Garden, Plant, Cook!

Tuesday, May 22, 2012


Dear Folks,

Our navel orange tree has some interesting looking things hanging around!  129 heads of garlic.

I was a little behind this year in cutting the scapes and getting the heads dug up 2 weeks later - got them all dug last night and then jumped in the kool tub (aka horse trough) to cool off.  Hung them this morning - I use metal hangers, mostly tying or using pinch clothes pins to hold them.  They should be hung in the shade.

Some of the heads are very small and probably won't form full cloves so I'm thinking 1) to dry them in the sun and grind for garlic granules, and 2) I think I'm going to relocate most of the garlic bed to another location this October.  The grapefruit tree is so huge it shades more now than it used to.

For garlic growing novices, you plant Oct 1 and no later than Nov 1st because they need the full winter cool to help form heads.  This hard-neck varieties (the kind you usually find in stores) put out a flower head called a scape, curling around and we cut them back (or should - I let them go a little longer than I should) when they reach the top of the leaves.  Then about 2 weeks later the leaves start to turn yellow and it is time to dig and dry the heads until the outside skin gets papery.  The whole cut scape, harvest heads and dry takes about 3-4 weeks from start to finish.  You can use them right away when dug, but the peel is harder to get off. Air drying allows for longer storage.  Depending on hour hot we are 1-2 weeks usually does it.  I generally save some of the heads in my crisper to replant next fall and I also order fresh from my supplier.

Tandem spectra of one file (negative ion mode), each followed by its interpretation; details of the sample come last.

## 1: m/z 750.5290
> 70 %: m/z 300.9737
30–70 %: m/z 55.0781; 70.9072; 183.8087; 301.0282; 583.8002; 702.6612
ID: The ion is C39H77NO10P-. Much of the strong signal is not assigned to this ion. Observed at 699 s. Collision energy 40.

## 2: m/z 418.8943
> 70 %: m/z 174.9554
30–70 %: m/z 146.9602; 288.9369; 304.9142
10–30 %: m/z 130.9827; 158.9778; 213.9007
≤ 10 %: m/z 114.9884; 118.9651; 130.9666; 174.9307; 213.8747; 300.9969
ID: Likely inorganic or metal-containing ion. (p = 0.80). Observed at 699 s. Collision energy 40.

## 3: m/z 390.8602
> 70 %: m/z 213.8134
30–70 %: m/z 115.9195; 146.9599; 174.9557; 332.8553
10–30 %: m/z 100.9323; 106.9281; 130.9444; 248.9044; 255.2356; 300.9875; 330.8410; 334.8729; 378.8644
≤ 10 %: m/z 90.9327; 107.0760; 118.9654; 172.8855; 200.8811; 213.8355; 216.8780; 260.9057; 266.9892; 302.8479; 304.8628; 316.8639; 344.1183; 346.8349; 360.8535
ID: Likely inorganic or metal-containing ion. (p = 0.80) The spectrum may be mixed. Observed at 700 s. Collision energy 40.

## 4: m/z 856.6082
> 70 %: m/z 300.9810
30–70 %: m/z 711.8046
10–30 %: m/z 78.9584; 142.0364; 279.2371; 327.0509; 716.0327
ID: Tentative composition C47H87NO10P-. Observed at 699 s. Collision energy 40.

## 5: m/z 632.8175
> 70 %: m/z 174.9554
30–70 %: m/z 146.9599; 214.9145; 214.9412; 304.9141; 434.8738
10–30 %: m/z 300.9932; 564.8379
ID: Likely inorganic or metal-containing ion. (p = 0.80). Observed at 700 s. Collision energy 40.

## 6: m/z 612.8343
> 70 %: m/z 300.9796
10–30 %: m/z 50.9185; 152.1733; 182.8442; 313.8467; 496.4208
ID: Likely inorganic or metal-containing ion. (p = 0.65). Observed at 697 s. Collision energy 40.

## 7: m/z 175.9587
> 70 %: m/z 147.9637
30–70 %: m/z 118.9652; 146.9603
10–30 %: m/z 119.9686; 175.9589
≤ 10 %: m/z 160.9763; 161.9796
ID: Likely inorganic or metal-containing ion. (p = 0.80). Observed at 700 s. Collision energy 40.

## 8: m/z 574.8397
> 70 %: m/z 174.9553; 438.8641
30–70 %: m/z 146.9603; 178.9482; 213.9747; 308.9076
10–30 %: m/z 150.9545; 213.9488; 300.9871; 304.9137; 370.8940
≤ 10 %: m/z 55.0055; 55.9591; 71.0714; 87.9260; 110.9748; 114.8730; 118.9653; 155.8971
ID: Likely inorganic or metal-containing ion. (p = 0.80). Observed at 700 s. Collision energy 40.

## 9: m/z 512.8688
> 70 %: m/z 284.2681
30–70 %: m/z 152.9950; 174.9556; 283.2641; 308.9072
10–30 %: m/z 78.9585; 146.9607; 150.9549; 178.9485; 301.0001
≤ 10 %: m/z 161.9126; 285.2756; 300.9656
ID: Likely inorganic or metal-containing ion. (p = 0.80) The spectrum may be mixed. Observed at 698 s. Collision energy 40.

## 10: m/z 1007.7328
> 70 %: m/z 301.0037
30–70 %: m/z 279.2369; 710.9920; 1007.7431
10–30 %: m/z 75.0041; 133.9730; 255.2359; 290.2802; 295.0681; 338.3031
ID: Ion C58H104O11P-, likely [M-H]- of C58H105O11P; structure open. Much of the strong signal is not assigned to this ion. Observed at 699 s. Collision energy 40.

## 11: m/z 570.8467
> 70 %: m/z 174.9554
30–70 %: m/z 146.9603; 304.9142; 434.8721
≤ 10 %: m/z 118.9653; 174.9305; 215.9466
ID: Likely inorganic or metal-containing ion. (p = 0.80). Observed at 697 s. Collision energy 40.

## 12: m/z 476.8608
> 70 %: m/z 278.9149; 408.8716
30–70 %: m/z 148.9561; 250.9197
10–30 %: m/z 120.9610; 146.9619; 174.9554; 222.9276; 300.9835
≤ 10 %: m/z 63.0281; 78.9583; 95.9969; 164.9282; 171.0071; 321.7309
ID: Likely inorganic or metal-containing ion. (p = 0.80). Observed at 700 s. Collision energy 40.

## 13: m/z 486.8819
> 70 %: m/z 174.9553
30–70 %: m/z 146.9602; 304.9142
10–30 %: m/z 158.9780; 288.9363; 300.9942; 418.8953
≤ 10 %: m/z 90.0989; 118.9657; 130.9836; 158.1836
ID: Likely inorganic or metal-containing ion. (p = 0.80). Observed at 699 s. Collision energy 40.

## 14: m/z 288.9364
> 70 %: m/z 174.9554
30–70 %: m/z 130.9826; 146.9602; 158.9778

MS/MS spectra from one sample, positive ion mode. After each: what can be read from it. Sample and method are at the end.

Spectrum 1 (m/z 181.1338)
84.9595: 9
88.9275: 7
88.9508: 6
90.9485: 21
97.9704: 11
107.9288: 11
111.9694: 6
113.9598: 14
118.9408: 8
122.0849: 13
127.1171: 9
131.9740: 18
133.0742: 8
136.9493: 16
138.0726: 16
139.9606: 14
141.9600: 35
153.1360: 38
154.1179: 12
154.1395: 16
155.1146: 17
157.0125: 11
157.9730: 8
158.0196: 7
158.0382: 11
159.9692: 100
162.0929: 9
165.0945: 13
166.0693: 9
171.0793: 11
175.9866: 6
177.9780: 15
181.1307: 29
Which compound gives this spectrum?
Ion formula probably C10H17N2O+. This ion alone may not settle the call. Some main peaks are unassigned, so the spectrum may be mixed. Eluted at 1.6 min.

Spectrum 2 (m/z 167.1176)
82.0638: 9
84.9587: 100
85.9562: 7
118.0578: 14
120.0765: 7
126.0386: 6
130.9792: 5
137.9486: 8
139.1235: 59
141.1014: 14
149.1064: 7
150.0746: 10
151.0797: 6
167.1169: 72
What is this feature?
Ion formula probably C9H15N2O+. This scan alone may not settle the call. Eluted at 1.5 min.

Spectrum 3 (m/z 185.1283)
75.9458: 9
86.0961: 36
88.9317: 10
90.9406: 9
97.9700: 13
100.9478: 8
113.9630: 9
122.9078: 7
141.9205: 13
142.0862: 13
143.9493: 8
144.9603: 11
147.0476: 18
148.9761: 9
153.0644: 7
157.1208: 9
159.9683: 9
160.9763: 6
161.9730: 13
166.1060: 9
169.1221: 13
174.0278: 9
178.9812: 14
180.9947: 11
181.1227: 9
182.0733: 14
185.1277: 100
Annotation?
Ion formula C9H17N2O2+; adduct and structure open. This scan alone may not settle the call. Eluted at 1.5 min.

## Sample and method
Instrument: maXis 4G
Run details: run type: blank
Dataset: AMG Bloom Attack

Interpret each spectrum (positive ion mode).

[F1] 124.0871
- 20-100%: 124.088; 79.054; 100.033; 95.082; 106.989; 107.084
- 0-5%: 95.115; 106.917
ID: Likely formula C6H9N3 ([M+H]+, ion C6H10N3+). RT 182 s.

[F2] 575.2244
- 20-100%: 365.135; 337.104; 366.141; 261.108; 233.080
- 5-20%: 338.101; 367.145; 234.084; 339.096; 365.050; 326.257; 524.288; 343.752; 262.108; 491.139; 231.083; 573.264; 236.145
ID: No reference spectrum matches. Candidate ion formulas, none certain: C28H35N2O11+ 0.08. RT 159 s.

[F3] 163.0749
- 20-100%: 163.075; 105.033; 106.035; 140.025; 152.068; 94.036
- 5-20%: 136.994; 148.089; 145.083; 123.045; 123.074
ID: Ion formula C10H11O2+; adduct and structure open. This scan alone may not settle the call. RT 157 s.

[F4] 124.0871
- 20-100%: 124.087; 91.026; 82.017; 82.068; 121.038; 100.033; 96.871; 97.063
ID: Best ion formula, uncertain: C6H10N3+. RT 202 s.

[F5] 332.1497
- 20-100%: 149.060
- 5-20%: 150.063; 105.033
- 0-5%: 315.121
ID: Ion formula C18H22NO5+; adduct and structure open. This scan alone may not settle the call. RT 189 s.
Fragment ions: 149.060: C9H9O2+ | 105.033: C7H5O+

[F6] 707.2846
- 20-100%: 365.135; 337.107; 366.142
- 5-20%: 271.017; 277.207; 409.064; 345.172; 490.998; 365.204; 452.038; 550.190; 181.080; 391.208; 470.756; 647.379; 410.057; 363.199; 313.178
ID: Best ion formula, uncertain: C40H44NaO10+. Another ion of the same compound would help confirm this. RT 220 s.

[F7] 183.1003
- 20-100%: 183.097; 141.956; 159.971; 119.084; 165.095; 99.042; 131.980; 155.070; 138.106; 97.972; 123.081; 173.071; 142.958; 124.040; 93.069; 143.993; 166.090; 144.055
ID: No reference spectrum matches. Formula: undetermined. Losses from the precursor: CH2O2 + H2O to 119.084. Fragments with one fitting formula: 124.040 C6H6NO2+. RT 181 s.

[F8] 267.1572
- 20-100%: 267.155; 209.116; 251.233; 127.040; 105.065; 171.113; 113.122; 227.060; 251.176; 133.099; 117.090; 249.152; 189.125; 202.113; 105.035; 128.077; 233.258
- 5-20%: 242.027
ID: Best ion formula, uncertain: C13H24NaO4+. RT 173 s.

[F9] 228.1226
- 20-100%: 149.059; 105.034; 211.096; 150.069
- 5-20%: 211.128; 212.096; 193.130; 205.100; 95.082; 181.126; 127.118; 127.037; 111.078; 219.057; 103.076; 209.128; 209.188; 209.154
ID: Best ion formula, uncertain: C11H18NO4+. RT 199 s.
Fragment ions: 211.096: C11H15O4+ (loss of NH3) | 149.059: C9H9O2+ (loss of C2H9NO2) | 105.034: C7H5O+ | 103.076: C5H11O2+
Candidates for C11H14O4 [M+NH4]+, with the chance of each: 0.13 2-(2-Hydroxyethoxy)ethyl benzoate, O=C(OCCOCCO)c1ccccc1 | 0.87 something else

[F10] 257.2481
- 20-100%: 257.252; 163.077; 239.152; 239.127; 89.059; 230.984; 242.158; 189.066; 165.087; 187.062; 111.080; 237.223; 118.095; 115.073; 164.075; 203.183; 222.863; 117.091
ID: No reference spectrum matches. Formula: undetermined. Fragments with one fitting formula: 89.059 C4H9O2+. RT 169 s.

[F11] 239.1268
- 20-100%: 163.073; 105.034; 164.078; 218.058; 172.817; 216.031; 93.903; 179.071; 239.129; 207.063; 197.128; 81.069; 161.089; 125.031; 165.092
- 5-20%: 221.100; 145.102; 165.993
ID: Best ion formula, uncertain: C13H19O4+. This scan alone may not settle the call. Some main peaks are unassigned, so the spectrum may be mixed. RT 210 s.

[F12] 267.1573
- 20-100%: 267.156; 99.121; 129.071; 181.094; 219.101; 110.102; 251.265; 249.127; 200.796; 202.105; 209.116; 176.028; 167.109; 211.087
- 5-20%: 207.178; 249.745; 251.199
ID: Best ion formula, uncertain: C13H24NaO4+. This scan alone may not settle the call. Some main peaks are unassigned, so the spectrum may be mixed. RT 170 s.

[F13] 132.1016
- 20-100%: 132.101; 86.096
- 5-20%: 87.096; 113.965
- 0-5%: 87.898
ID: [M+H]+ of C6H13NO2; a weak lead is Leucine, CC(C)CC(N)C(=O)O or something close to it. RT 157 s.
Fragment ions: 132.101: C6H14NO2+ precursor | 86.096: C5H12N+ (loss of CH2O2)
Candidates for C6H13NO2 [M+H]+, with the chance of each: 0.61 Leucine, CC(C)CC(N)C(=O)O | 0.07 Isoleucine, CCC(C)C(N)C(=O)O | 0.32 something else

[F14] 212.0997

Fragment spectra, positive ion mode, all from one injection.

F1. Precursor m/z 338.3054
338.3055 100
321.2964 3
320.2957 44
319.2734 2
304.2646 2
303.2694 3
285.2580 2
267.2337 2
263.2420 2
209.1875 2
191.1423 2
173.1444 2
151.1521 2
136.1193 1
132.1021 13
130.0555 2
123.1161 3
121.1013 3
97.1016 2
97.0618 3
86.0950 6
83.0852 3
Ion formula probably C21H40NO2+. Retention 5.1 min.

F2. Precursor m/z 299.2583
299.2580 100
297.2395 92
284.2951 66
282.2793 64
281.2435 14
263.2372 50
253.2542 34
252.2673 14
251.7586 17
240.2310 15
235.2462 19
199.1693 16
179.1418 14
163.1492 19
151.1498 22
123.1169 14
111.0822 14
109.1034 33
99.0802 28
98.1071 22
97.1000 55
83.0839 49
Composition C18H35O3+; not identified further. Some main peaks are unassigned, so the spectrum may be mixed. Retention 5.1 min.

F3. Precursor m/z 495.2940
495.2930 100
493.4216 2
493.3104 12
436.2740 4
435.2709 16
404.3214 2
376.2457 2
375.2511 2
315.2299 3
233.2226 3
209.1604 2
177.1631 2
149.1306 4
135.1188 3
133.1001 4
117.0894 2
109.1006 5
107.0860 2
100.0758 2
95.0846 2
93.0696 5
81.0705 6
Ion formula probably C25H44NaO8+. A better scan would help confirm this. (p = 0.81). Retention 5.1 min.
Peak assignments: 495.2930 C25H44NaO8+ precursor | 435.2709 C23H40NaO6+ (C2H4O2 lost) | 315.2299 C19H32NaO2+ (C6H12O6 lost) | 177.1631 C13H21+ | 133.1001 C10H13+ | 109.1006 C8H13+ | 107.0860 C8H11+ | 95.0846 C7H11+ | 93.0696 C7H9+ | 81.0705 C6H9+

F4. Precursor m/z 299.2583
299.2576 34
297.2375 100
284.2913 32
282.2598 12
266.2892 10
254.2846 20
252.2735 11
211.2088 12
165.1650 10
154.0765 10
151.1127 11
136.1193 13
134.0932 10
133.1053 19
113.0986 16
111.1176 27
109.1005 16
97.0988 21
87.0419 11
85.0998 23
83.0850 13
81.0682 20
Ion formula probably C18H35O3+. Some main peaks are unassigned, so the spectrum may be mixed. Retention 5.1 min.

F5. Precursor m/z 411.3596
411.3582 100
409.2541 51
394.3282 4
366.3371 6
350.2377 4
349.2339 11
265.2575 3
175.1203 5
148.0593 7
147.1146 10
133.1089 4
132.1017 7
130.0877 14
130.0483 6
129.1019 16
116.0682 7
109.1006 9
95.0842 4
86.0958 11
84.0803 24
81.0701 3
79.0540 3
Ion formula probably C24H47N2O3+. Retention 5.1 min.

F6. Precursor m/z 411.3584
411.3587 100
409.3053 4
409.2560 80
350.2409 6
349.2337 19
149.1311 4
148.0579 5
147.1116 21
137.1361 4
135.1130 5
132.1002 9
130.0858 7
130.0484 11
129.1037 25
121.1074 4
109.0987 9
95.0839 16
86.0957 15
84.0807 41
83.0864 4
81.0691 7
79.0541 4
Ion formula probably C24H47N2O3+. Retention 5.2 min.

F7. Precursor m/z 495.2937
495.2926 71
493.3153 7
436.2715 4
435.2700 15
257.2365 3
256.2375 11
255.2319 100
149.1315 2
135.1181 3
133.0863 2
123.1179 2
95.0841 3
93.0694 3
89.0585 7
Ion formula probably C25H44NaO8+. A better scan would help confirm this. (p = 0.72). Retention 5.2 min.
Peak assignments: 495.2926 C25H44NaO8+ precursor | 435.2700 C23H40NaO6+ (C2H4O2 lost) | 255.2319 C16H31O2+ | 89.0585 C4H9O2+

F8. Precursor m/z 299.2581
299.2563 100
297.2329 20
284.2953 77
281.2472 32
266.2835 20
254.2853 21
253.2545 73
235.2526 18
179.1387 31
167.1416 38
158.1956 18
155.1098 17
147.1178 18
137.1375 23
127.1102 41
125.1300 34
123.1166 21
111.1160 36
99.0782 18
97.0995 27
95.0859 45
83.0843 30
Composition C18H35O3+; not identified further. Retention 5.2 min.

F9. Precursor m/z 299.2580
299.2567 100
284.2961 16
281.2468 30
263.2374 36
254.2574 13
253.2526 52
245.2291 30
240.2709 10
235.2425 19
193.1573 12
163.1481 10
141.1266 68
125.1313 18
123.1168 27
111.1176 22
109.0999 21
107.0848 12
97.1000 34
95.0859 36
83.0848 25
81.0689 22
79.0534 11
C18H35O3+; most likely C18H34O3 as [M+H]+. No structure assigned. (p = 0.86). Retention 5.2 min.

. . .

With Memorial Day Weekend coming up this is a great opportunity to use some fun ways with herbs:

At the Grill:

BBQ HERBS. With Memorial Day and July 4th coming up we all like to think about cooking outdoors. Some tried and true ways with herbs on the que:

BASTING BRUSHES: If you are basting foods, make a basting brush out of stiff pieces of herbs like rosemary, woody basil or thyme or savory. Allow the brushes to soak a bit in the oil or marinade before using.

SKEWERS: The stiff or woody sprigs of herbs make great skewers. Pierce food to be skewered first, for easy insertion of the herb. Soak herbs for 1 hour before using to prevent the herb from catching fire. Rosemary is frequently used, but try others (my favorite rosemary and pineapple). If the sprigs are a little too flexible, try using 2 or 3 sprigs at once.

HERB SMOKE: Soak the herbs for 1 hour before using and add to coals in the last 15 minutes of cooking.

HERB OILS AND MARINADES. Infuse any of your favorites in olive oil or make marinades with fruit juices. Allow marinades to "work" for 1 hour.

DRY RUBS: Rub herb mixes or make pastes out of the herbs with a bit of olive oil or melted butter, and pat or rub into food before grilling.

HERB WRAPS: A wrap is food encased in herbs and either grilled in a foil pouch or rested on the grill. If you don't have enough herb to completely wrap the food (like lemon grass leaves). Sear food one minute on each side and lay the herbs across the top and finish cooking without turning. Fish will work very nicely this way.

Have a wonderful and safe holiday folks, be kind to yourselves and one another,

-- Catherine, The Herb Lady